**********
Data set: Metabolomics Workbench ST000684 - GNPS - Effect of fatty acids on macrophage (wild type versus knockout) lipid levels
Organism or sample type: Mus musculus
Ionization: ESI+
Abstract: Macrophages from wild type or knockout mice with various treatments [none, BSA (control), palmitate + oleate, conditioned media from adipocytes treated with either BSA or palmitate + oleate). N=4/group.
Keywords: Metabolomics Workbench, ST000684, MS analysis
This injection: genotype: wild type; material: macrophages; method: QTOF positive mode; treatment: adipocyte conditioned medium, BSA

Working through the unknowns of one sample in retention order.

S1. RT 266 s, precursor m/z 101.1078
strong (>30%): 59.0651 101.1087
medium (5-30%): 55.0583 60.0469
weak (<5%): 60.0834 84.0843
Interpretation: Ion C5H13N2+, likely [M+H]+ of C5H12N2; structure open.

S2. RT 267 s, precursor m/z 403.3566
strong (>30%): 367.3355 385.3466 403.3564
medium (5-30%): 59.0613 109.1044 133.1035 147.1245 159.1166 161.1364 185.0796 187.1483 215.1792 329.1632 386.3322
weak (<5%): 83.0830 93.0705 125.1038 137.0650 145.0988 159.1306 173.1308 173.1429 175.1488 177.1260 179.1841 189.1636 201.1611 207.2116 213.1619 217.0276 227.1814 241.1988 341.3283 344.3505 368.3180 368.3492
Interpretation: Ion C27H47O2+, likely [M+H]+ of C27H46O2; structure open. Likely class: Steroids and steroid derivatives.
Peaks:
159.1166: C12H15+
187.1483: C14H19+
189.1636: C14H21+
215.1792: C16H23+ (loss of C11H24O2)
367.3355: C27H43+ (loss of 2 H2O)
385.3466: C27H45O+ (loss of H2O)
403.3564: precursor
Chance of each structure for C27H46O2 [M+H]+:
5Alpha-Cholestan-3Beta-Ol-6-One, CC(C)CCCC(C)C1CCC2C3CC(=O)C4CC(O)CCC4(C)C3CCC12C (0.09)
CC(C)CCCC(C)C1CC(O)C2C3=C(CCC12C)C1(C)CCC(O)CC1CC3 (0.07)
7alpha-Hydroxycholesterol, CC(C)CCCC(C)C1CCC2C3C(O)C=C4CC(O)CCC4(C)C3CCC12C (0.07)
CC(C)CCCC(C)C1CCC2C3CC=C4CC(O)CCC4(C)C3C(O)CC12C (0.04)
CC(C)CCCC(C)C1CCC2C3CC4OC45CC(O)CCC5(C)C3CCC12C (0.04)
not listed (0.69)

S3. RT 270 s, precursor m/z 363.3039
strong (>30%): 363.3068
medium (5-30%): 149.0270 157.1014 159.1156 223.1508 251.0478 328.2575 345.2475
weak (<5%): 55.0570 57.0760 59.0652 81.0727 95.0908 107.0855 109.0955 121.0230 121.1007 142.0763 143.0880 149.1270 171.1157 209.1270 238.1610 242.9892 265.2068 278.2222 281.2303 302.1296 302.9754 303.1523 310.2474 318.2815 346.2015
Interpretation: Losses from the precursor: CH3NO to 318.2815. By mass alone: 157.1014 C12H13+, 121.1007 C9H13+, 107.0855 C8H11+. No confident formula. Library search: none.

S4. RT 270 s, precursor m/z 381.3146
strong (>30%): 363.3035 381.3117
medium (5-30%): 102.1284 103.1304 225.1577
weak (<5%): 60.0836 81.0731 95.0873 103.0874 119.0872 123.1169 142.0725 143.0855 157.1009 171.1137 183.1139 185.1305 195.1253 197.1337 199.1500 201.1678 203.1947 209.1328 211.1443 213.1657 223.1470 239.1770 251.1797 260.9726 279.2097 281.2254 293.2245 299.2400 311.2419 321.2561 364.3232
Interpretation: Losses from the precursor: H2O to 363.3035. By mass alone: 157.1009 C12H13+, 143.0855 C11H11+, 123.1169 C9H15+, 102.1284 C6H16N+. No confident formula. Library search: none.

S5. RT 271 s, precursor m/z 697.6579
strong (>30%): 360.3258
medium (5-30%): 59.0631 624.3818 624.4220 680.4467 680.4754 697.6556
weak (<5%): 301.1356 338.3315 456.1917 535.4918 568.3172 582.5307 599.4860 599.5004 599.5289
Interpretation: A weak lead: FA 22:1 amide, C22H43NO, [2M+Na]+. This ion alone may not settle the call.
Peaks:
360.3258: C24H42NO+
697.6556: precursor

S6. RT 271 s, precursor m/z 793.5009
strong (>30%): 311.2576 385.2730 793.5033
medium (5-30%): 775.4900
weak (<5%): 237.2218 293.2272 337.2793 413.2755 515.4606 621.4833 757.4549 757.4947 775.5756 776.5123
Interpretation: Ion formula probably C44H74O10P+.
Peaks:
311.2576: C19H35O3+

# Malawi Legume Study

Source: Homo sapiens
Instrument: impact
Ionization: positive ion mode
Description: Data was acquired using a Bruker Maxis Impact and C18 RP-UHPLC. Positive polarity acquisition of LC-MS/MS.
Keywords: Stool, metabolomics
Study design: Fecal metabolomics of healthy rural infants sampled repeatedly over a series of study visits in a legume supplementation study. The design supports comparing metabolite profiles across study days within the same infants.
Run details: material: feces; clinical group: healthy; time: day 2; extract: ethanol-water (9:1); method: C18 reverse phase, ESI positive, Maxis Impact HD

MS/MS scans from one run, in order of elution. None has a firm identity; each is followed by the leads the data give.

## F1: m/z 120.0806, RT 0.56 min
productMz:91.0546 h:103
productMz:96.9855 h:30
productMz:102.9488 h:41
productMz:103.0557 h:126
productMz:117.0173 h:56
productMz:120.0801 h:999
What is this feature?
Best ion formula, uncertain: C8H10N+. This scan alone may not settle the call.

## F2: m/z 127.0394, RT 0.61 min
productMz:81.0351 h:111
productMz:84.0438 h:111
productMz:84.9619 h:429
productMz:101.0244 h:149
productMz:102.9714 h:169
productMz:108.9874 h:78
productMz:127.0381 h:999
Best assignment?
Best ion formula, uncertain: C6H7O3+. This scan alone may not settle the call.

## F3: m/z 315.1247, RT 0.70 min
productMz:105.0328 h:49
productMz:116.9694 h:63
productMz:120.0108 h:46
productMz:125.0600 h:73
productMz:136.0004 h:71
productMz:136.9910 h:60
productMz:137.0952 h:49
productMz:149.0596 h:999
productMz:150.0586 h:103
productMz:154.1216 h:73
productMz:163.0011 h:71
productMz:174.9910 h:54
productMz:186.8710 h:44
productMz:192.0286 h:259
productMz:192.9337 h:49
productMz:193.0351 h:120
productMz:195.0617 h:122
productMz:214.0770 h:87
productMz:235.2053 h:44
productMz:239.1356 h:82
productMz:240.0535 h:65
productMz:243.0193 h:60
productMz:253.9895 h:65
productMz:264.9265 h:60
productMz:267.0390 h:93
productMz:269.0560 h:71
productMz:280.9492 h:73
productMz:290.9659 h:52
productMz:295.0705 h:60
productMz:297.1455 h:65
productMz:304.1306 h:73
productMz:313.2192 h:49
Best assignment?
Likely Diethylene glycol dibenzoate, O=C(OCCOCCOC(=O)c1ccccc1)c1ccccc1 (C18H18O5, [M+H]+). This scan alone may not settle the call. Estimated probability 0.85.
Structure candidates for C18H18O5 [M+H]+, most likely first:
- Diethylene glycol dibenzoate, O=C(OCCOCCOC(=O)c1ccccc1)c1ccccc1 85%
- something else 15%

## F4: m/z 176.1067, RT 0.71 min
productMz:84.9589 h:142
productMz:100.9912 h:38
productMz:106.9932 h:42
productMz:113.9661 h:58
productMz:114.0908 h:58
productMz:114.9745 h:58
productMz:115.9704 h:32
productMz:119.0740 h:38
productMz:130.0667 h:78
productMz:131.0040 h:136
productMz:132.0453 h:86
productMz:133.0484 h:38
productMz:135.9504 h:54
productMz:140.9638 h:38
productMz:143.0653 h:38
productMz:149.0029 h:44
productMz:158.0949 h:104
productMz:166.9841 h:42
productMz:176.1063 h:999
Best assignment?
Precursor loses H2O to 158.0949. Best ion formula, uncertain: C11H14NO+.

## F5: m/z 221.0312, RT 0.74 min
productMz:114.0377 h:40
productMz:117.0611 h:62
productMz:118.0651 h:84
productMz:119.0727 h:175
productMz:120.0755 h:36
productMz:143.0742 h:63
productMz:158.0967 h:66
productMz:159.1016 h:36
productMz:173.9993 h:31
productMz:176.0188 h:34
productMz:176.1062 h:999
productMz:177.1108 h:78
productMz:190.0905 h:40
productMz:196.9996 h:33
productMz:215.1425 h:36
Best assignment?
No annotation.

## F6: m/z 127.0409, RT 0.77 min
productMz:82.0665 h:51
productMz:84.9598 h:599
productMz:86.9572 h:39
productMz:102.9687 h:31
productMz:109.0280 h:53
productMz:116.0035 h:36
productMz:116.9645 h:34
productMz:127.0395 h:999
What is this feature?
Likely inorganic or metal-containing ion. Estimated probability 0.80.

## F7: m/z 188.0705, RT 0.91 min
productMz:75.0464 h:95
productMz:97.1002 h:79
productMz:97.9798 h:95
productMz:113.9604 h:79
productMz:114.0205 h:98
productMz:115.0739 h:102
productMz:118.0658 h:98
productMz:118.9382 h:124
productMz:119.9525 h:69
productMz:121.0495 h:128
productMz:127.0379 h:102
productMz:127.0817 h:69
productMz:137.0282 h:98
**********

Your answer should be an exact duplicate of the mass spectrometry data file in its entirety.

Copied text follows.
Data set: Metabolomics Workbench ST000684 - GNPS - Effect of fatty acids on macrophage (wild type versus knockout) lipid levels
Organism or sample type: Mus musculus
Ionization: ESI+
Abstract: Macrophages from wild type or knockout mice with various treatments [none, BSA (control), palmitate + oleate, conditioned media from adipocytes treated with either BSA or palmitate + oleate). N=4/group.
Keywords: Metabolomics Workbench, ST000684, MS analysis
This injection: genotype: wild type; material: macrophages; method: QTOF positive mode; treatment: adipocyte conditioned medium, BSA

Working through the unknowns of one sample in retention order.

S1. RT 266 s, precursor m/z 101.1078
strong (>30%): 59.0651 101.1087
medium (5-30%): 55.0583 60.0469
weak (<5%): 60.0834 84.0843
Interpretation: Ion C5H13N2+, likely [M+H]+ of C5H12N2; structure open.

S2. RT 267 s, precursor m/z 403.3566
strong (>30%): 367.3355 385.3466 403.3564
medium (5-30%): 59.0613 109.1044 133.1035 147.1245 159.1166 161.1364 185.0796 187.1483 215.1792 329.1632 386.3322
weak (<5%): 83.0830 93.0705 125.1038 137.0650 145.0988 159.1306 173.1308 173.1429 175.1488 177.1260 179.1841 189.1636 201.1611 207.2116 213.1619 217.0276 227.1814 241.1988 341.3283 344.3505 368.3180 368.3492
Interpretation: Ion C27H47O2+, likely [M+H]+ of C27H46O2; structure open. Likely class: Steroids and steroid derivatives.
Peaks:
159.1166: C12H15+
187.1483: C14H19+
189.1636: C14H21+
215.1792: C16H23+ (loss of C11H24O2)
367.3355: C27H43+ (loss of 2 H2O)
385.3466: C27H45O+ (loss of H2O)
403.3564: precursor
Chance of each structure for C27H46O2 [M+H]+:
5Alpha-Cholestan-3Beta-Ol-6-One, CC(C)CCCC(C)C1CCC2C3CC(=O)C4CC(O)CCC4(C)C3CCC12C (0.09)
CC(C)CCCC(C)C1CC(O)C2C3=C(CCC12C)C1(C)CCC(O)CC1CC3 (0.07)
7alpha-Hydroxycholesterol, CC(C)CCCC(C)C1CCC2C3C(O)C=C4CC(O)CCC4(C)C3CCC12C (0.07)
CC(C)CCCC(C)C1CCC2C3CC=C4CC(O)CCC4(C)C3C(O)CC12C (0.04)
CC(C)CCCC(C)C1CCC2C3CC4OC45CC(O)CCC5(C)C3CCC12C (0.04)
not listed (0.69)

S3. RT 270 s, precursor m/z 363.3039
strong (>30%): 363.3068
medium (5-30%): 149.0270 157.1014 159.1156 223.1508 251.0478 328.2575 345.2475
weak (<5%): 55.0570 57.0760 59.0652 81.0727 95.0908 107.0855 109.0955 121.0230 121.1007 142.0763 143.0880 149.1270 171.1157 209.1270 238.1610 242.9892 265.2068 278.2222 281.2303 302.1296 302.9754 303.1523 310.2474 318.2815 346.2015
Interpretation: Losses from the precursor: CH3NO to 318.2815. By mass alone: 157.1014 C12H13+, 121.1007 C9H13+, 107.0855 C8H11+. No confident formula. Library search: none.

S4. RT 270 s, precursor m/z 381.3146
strong (>30%): 363.3035 381.3117
medium (5-30%): 102.1284 103.1304 225.1577
weak (<5%): 60.0836 81.0731 95.0873 103.0874 119.0872 123.1169 142.0725 143.0855 157.1009 171.1137 183.1139 185.1305 195.1253 197.1337 199.1500 201.1678 203.1947 209.1328 211.1443 213.1657 223.1470 239.1770 251.1797 260.9726 279.2097 281.2254 293.2245 299.2400 311.2419 321.2561 364.3232
Interpretation: Losses from the precursor: H2O to 363.3035. By mass alone: 157.1009 C12H13+, 143.0855 C11H11+, 123.1169 C9H15+, 102.1284 C6H16N+. No confident formula. Library search: none.

S5. RT 271 s, precursor m/z 697.6579
strong (>30%): 360.3258
medium (5-30%): 59.0631 624.3818 624.4220 680.4467 680.4754 697.6556
weak (<5%): 301.1356 338.3315 456.1917 535.4918 568.3172 582.5307 599.4860 599.5004 599.5289
Interpretation: A weak lead: FA 22:1 amide, C22H43NO, [2M+Na]+. This ion alone may not settle the call.
Peaks:
360.3258: C24H42NO+
697.6556: precursor

S6. RT 271 s, precursor m/z 793.5009
strong (>30%): 311.2576 385.2730 793.5033
medium (5-30%): 775.4900
weak (<5%): 237.2218 293.2272 337.2793 413.2755 515.4606 621.4833 757.4549 757.4947 775.5756 776.5123
Interpretation: Ion formula probably C44H74O10P+.
Peaks:
311.2576: C19H35O3+

# Malawi Legume Study

Source: Homo sapiens
Instrument: impact
Ionization: positive ion mode
Description: Data was acquired using a Bruker Maxis Impact and C18 RP-UHPLC. Positive polarity acquisition of LC-MS/MS.
Keywords: Stool, metabolomics
Study design: Fecal metabolomics of healthy rural infants sampled repeatedly over a series of study visits in a legume supplementation study. The design supports comparing metabolite profiles across study days within the same infants.
Run details: material: feces; clinical group: healthy; time: day 2; extract: ethanol-water (9:1); method: C18 reverse phase, ESI positive, Maxis Impact HD

MS/MS scans from one run, in order of elution. None has a firm identity; each is followed by the leads the data give.

## F1: m/z 120.0806, RT 0.56 min
productMz:91.0546 h:103
productMz:96.9855 h:30
productMz:102.9488 h:41
productMz:103.0557 h:126
productMz:117.0173 h:56
productMz:120.0801 h:999
What is this feature?
Best ion formula, uncertain: C8H10N+. This scan alone may not settle the call.

## F2: m/z 127.0394, RT 0.61 min
productMz:81.0351 h:111
productMz:84.0438 h:111
productMz:84.9619 h:429
productMz:101.0244 h:149
productMz:102.9714 h:169
productMz:108.9874 h:78
productMz:127.0381 h:999
Best assignment?
Best ion formula, uncertain: C6H7O3+. This scan alone may not settle the call.

## F3: m/z 315.1247, RT 0.70 min
productMz:105.0328 h:49
productMz:116.9694 h:63
productMz:120.0108 h:46
productMz:125.0600 h:73
productMz:136.0004 h:71
productMz:136.9910 h:60
productMz:137.0952 h:49
productMz:149.0596 h:999
productMz:150.0586 h:103
productMz:154.1216 h:73
productMz:163.0011 h:71
productMz:174.9910 h:54
productMz:186.8710 h:44
productMz:192.0286 h:259
productMz:192.9337 h:49
productMz:193.0351 h:120
productMz:195.0617 h:122
productMz:214.0770 h:87
productMz:235.2053 h:44
productMz:239.1356 h:82
productMz:240.0535 h:65
productMz:243.0193 h:60
productMz:253.9895 h:65
productMz:264.9265 h:60
productMz:267.0390 h:93
productMz:269.0560 h:71
productMz:280.9492 h:73
productMz:290.9659 h:52
productMz:295.0705 h:60
productMz:297.1455 h:65
productMz:304.1306 h:73
productMz:313.2192 h:49
Best assignment?
Likely Diethylene glycol dibenzoate, O=C(OCCOCCOC(=O)c1ccccc1)c1ccccc1 (C18H18O5, [M+H]+). This scan alone may not settle the call. Estimated probability 0.85.
Structure candidates for C18H18O5 [M+H]+, most likely first:
- Diethylene glycol dibenzoate, O=C(OCCOCCOC(=O)c1ccccc1)c1ccccc1 85%
- something else 15%

## F4: m/z 176.1067, RT 0.71 min
productMz:84.9589 h:142
productMz:100.9912 h:38
productMz:106.9932 h:42
productMz:113.9661 h:58
productMz:114.0908 h:58
productMz:114.9745 h:58
productMz:115.9704 h:32
productMz:119.0740 h:38
productMz:130.0667 h:78
productMz:131.0040 h:136
productMz:132.0453 h:86
productMz:133.0484 h:38
productMz:135.9504 h:54
productMz:140.9638 h:38
productMz:143.0653 h:38
productMz:149.0029 h:44
productMz:158.0949 h:104
productMz:166.9841 h:42
productMz:176.1063 h:999
Best assignment?
Precursor loses H2O to 158.0949. Best ion formula, uncertain: C11H14NO+.

## F5: m/z 221.0312, RT 0.74 min
productMz:114.0377 h:40
productMz:117.0611 h:62
productMz:118.0651 h:84
productMz:119.0727 h:175
productMz:120.0755 h:36
productMz:143.0742 h:63
productMz:158.0967 h:66
productMz:159.1016 h:36
productMz:173.9993 h:31
productMz:176.0188 h:34
productMz:176.1062 h:999
productMz:177.1108 h:78
productMz:190.0905 h:40
productMz:196.9996 h:33
productMz:215.1425 h:36
Best assignment?
No annotation.

## F6: m/z 127.0409, RT 0.77 min
productMz:82.0665 h:51
productMz:84.9598 h:599
productMz:86.9572 h:39
productMz:102.9687 h:31
productMz:109.0280 h:53
productMz:116.0035 h:36
productMz:116.9645 h:34
productMz:127.0395 h:999
What is this feature?
Likely inorganic or metal-containing ion. Estimated probability 0.80.

## F7: m/z 188.0705, RT 0.91 min
productMz:75.0464 h:95
productMz:97.1002 h:79
productMz:97.9798 h:95
productMz:113.9604 h:79
productMz:114.0205 h:98
productMz:115.0739 h:102
productMz:118.0658 h:98
productMz:118.9382 h:124
productMz:119.9525 h:69
productMz:121.0495 h:128
productMz:127.0379 h:102
productMz:127.0817 h:69
productMz:137.0282 h:98